Plants are More Sustainable.

“The food-to-energy output of a chicken egg is 39-1, behind only beef and lamb farming,” explains Josh. This means that it takes a tremendous amount of grain to yield one chicken egg, and that grain in turn requires the use of nitrogen-containing fertilizer. Nitrous oxide is a major contributor to ozone destruction and high concentrations of animals leads to waste that gets washed into waterways and causes dead zones. What’s Hampton Creek’s food-to-energy output? Just 2-to-1! When you consider that the United Nations Food and Agriculture Organization (FAO) estimates that livestock production is responsible for 14.5 percent of global greenhouse gas emissions, while other organizations like the Worldwatch Institute have estimated it could be as much as 51 percent, it becomes pretty clear that plants pack a significant sustainability punch.

The Plant-based Egg is Cheaper.

You may create a healthier, tastier, and more sustainable alternative to the egg or egg-based products, but they are still never going to be anything more than a novelty product, unless they are priced cheaper than conventional options. Hampton Creek’s egg substitute is currently up to 48 percent more cost effective than conventional chicken eggs. Josh explains, “It’s bizarre that the unhealthy choice is dirt cheap and convenient, while the healthy choice is pricey and inconvenient. We want to create a a product that a regular person, like my dad, may want to add to his grocery cart, because it’s products that are cheap and convenient (and also taste good) that will always fill his cart.” Hear, Hear!

But How Can One Company Transform a Gigantic Industrial System Worth Billions of Dollars?

All Hampton Creek has to do is get their plant-based eggs into the supply chain for food companies and convince consumers to buy their plant-based egg products.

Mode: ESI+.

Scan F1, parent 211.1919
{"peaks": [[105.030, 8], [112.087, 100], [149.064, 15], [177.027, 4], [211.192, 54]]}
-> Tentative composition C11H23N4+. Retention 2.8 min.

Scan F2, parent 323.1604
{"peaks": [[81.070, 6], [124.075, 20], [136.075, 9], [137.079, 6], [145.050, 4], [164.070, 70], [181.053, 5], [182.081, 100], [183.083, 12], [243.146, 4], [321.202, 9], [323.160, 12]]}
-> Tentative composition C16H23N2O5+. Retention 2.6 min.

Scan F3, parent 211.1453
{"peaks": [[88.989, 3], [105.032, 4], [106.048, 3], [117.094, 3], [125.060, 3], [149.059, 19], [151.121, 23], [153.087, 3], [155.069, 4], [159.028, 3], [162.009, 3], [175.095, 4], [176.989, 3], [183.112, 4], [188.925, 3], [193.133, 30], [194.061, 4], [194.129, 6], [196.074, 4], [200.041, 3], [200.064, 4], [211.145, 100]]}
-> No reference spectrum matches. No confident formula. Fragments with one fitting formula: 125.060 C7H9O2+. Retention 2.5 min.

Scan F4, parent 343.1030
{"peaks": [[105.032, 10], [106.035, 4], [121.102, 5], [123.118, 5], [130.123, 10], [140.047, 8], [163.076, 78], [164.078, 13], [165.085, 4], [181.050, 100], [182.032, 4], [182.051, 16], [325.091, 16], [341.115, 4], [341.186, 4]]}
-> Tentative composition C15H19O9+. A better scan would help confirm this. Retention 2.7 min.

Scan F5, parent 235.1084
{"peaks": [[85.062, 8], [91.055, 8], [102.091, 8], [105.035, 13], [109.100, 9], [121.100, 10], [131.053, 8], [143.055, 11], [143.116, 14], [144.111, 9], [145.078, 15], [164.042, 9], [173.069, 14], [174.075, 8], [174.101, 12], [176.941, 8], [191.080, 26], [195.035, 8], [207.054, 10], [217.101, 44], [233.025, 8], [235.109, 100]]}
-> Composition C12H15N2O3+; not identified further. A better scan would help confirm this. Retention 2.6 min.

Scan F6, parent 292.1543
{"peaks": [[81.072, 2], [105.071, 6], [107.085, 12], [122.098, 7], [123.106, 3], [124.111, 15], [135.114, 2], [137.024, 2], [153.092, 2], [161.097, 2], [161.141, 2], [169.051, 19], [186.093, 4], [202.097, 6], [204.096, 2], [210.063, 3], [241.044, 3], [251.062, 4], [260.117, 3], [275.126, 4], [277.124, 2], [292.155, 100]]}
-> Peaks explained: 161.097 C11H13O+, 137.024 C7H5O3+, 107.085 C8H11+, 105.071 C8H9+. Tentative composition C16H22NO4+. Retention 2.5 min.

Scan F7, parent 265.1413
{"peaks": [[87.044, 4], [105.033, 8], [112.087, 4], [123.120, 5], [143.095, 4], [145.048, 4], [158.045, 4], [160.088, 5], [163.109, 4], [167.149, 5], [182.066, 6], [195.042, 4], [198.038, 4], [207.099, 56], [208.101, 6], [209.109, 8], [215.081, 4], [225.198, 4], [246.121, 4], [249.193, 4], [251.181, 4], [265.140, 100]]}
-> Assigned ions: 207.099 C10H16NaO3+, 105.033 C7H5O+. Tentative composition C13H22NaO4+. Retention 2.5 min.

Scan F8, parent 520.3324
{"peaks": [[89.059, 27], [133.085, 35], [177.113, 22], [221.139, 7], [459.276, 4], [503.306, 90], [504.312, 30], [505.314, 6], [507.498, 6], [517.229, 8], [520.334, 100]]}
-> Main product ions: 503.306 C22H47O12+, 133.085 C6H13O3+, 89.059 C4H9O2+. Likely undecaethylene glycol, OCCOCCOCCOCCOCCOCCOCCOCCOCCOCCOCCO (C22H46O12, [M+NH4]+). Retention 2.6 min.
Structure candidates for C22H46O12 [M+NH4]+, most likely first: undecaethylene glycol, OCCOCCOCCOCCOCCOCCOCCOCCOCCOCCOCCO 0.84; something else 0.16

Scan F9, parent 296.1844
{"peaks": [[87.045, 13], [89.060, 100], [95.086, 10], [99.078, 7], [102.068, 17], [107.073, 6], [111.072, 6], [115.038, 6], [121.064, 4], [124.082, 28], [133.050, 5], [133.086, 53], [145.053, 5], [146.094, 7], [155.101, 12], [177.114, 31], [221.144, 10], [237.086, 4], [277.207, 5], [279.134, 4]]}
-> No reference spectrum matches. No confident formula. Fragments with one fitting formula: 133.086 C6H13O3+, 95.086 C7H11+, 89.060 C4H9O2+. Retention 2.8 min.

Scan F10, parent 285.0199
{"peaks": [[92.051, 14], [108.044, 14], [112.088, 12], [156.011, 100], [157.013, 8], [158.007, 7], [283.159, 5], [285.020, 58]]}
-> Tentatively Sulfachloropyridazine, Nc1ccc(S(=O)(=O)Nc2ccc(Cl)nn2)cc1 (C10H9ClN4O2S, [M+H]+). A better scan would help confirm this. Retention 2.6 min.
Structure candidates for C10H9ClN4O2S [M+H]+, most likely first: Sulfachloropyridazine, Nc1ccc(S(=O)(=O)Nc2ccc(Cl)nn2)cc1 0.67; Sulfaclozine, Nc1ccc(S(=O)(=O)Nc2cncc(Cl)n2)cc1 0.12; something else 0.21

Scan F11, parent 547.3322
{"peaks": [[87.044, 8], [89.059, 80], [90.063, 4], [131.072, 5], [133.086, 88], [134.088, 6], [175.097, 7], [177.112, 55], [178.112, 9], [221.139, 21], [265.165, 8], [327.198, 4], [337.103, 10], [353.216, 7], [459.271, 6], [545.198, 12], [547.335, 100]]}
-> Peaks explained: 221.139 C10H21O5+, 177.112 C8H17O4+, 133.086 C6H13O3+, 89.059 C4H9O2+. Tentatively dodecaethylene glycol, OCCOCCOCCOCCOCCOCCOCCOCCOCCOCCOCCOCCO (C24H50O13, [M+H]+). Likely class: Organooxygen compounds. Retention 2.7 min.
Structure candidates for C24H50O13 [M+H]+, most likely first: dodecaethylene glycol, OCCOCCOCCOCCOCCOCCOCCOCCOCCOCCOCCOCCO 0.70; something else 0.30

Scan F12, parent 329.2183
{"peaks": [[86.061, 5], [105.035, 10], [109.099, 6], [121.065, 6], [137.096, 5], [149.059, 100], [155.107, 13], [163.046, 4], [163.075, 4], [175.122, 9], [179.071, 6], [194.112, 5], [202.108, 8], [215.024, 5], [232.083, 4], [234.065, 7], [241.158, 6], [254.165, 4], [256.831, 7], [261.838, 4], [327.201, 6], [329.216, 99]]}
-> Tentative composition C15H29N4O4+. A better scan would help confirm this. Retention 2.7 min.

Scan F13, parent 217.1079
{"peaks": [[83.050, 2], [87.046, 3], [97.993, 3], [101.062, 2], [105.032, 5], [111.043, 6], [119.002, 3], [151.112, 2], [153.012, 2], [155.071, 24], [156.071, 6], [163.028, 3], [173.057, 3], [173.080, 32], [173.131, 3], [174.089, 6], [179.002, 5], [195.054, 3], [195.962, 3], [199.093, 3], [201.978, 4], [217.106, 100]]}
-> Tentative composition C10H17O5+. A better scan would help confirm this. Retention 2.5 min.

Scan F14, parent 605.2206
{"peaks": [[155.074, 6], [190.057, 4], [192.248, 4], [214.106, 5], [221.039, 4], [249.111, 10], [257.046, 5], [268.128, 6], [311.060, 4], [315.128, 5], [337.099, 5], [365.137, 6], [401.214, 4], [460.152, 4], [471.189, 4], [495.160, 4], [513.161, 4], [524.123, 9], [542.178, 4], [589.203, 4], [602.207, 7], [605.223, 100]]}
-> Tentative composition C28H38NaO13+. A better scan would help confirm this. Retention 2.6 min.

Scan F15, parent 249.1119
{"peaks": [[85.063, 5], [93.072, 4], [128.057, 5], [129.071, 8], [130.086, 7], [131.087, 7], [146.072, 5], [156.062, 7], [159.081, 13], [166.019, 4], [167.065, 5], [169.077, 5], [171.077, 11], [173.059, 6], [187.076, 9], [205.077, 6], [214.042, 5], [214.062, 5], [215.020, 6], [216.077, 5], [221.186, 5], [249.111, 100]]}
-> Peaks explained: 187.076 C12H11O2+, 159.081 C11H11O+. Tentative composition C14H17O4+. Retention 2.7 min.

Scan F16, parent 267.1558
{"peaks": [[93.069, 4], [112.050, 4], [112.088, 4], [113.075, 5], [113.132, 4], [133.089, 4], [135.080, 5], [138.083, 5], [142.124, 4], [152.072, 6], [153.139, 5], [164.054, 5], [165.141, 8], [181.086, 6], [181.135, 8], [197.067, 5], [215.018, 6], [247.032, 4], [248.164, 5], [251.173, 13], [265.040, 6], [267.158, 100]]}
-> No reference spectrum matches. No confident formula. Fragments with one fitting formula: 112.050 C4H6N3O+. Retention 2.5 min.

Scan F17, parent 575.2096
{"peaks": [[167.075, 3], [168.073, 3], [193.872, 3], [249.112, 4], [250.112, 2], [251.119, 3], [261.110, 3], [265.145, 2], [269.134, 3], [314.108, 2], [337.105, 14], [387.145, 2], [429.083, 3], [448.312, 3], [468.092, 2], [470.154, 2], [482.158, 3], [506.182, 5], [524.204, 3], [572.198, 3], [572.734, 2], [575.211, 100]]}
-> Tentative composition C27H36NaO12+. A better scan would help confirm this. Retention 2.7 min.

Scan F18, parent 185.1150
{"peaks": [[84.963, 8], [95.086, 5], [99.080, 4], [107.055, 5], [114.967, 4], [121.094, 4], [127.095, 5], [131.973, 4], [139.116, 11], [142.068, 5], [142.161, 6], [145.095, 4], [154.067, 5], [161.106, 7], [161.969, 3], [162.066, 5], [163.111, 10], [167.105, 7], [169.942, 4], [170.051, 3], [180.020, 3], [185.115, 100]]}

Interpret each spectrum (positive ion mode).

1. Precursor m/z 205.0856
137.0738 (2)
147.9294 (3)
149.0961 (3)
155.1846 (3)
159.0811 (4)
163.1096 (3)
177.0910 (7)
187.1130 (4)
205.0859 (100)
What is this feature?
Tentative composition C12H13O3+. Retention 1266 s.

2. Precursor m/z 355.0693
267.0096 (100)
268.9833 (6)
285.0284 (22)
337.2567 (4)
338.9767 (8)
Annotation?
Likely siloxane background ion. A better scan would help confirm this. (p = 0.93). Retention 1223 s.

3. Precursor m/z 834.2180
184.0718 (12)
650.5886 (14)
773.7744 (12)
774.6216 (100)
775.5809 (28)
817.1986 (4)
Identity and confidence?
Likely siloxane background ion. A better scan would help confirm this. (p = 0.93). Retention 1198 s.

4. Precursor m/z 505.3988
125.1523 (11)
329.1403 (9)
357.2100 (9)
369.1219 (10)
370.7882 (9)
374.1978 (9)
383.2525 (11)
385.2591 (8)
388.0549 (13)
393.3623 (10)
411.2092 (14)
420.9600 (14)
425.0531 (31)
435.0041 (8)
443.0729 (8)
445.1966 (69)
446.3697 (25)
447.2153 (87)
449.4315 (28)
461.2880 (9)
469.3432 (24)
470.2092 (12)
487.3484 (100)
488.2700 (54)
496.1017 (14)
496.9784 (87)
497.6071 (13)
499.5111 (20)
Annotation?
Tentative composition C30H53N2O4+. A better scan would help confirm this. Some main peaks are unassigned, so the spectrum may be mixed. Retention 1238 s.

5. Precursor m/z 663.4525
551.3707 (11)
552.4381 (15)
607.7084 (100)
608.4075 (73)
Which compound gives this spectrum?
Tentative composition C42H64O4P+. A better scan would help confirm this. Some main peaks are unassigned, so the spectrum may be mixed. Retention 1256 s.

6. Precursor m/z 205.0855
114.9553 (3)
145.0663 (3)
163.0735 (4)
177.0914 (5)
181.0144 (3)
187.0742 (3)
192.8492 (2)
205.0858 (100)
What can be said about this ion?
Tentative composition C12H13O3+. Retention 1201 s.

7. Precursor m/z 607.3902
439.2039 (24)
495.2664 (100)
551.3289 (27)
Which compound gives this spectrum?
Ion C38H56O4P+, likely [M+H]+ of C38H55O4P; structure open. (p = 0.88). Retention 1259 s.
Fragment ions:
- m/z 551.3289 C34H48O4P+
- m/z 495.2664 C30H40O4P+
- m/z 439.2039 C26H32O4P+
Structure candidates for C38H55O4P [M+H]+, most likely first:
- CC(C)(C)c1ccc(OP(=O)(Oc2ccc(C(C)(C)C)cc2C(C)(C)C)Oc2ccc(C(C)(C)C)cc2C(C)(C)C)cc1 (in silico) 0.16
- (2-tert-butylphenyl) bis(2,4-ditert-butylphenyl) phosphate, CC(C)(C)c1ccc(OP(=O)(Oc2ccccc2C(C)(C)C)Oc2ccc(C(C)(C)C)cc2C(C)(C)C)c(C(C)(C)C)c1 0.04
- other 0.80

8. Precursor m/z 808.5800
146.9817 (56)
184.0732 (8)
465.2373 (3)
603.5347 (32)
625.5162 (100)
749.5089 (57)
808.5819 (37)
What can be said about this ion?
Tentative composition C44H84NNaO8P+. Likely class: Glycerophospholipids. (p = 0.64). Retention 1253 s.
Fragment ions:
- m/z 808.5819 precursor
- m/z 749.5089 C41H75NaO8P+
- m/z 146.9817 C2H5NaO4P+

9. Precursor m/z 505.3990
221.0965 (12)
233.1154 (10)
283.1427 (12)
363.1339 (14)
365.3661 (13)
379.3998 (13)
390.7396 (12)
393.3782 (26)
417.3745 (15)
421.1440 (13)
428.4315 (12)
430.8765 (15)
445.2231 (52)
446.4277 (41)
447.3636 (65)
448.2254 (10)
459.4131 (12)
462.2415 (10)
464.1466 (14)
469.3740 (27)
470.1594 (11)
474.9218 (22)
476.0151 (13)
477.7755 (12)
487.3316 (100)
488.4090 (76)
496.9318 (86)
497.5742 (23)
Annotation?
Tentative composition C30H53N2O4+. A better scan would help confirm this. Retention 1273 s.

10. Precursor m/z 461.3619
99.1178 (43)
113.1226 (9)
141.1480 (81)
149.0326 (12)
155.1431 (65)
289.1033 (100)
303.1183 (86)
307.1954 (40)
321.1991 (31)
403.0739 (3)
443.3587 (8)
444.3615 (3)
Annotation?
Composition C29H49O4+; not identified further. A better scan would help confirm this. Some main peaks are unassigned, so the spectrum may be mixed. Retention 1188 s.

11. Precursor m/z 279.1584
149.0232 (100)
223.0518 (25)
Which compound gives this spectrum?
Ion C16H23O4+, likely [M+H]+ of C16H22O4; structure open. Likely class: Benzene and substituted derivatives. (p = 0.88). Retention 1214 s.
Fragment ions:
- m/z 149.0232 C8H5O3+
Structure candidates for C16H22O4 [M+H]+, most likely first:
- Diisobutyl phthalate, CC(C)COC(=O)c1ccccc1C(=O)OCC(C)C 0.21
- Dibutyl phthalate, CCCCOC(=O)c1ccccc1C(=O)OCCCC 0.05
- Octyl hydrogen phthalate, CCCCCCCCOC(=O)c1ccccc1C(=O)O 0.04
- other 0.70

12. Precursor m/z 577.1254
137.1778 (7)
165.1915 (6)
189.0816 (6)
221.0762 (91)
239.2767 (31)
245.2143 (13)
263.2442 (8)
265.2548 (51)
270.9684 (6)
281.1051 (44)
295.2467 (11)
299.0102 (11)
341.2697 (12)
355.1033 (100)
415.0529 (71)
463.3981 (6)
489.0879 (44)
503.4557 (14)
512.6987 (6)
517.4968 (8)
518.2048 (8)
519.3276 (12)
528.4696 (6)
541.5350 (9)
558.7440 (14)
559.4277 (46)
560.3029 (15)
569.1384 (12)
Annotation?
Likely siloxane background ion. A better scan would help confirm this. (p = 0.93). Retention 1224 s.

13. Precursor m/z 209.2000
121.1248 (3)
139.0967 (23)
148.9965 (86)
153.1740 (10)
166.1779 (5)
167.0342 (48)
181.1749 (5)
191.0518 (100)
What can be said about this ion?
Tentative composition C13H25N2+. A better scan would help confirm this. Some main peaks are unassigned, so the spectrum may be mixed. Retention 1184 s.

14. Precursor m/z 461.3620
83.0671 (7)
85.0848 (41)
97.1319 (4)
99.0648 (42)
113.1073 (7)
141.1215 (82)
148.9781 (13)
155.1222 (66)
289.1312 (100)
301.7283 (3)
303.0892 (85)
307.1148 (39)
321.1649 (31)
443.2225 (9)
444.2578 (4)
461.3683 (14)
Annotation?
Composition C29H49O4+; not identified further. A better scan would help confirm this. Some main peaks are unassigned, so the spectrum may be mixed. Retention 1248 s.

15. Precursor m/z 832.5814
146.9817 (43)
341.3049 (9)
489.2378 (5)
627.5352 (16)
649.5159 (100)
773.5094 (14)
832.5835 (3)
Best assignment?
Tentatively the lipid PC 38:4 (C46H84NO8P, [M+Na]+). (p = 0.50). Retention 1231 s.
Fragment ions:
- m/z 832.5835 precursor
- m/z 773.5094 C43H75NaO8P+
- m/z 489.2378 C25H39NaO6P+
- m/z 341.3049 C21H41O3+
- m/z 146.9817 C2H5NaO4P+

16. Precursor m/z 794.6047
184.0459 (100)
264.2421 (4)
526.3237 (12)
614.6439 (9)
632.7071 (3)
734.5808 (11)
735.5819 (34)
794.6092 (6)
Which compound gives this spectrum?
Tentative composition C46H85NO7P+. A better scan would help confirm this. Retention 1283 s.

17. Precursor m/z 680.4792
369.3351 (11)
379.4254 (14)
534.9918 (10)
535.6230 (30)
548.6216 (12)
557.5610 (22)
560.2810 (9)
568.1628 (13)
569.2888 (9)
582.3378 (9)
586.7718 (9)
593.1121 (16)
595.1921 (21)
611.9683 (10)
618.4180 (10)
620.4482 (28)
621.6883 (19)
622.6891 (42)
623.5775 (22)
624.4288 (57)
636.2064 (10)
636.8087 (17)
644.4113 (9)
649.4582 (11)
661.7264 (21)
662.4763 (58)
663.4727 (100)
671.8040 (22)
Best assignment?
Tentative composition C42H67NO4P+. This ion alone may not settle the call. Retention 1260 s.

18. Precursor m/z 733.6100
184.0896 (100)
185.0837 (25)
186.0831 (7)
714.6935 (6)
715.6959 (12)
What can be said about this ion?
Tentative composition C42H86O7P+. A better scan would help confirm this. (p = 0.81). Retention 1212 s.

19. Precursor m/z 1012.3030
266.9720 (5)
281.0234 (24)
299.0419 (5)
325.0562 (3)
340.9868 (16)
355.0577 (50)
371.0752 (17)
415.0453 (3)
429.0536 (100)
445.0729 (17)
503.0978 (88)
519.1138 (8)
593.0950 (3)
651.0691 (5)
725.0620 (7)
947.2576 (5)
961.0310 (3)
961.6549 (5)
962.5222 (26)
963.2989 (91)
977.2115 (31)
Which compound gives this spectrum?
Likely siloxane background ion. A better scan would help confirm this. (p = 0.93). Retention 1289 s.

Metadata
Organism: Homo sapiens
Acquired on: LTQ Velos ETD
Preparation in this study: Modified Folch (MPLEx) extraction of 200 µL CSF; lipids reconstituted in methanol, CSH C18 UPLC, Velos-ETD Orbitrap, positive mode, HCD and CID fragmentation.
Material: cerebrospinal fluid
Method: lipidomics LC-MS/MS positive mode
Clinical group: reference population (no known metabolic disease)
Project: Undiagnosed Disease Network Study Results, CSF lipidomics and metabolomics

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Neither of these goals are quite as simple as they sound, but Hampton Creek is making it all seem too easy. They have already managed to sign deals with a number of Fortune 500 companies, including some of the largest food manufacturers and retailers in the world. In addition, they’re attracting millions of dollars in investment and winning big fans like Andrew Zimmerman

But the real question is, can they replace chicken eggs in everyone’s breakfast or brunch plate? After all, only about a third of eggs end up in food products like muffins, cookies, and mayonnaise. The rest directly ends up on our plates, either scrambled, fried, or boiled, and convincing consumers to scramble a plant-based egg may require a cultural shift in food consumption habits.

The way Josh and his team at Hampton Creek sees it, when consumers are presented with a product that beats chicken eggs on factors ranging from food safety, nutritional value, sustainability, taste, and most importantly, price, they won’t be able to resist (or care about whether it comes from chickens or plants).

This is the future, and it’s only a matter of time. Just as we abandoned horse-drawn carriages for cars, we can abandon the chicken egg for a plant-based one. Need visual proof? Check out the video below.

Now, this is magic.